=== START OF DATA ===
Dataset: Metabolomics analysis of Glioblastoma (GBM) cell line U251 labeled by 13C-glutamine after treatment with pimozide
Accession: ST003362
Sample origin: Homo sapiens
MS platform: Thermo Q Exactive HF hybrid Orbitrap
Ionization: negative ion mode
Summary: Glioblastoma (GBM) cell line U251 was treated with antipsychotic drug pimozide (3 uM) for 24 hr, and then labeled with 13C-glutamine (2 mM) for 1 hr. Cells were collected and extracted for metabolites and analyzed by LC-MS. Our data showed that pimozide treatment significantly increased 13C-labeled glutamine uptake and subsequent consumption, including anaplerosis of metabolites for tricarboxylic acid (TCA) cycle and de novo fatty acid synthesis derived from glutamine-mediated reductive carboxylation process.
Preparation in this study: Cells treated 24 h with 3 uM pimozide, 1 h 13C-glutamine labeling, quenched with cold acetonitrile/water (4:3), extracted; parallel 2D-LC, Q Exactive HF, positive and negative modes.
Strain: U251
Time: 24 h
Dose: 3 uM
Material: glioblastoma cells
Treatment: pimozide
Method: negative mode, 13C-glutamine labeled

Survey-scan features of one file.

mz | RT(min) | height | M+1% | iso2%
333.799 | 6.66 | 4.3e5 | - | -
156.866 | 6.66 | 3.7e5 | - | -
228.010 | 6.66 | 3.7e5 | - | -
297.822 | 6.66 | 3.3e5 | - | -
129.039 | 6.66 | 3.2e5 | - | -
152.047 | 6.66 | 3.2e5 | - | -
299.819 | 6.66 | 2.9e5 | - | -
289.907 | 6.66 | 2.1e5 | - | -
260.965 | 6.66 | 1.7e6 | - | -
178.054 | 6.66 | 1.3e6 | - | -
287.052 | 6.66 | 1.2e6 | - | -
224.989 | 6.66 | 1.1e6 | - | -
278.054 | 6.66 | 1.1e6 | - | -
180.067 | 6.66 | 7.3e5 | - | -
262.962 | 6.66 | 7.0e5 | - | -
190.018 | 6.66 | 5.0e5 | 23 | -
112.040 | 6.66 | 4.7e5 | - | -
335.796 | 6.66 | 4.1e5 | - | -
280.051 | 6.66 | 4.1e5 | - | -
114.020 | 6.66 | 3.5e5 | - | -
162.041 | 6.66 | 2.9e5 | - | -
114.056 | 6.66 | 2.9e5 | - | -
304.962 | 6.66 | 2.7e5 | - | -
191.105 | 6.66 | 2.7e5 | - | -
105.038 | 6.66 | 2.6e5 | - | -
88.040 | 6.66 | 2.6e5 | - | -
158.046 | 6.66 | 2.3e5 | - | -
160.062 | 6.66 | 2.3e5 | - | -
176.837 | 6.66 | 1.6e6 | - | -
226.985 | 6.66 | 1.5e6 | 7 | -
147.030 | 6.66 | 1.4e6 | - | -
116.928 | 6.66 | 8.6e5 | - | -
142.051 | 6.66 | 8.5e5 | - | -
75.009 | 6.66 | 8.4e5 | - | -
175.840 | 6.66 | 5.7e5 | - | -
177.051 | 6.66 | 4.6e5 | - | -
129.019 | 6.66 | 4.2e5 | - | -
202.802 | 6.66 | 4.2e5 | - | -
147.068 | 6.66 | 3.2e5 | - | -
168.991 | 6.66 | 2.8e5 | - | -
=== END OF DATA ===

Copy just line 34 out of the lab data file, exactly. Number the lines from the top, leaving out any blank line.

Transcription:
280.051 | 6.66 | 4.1e5 | - | -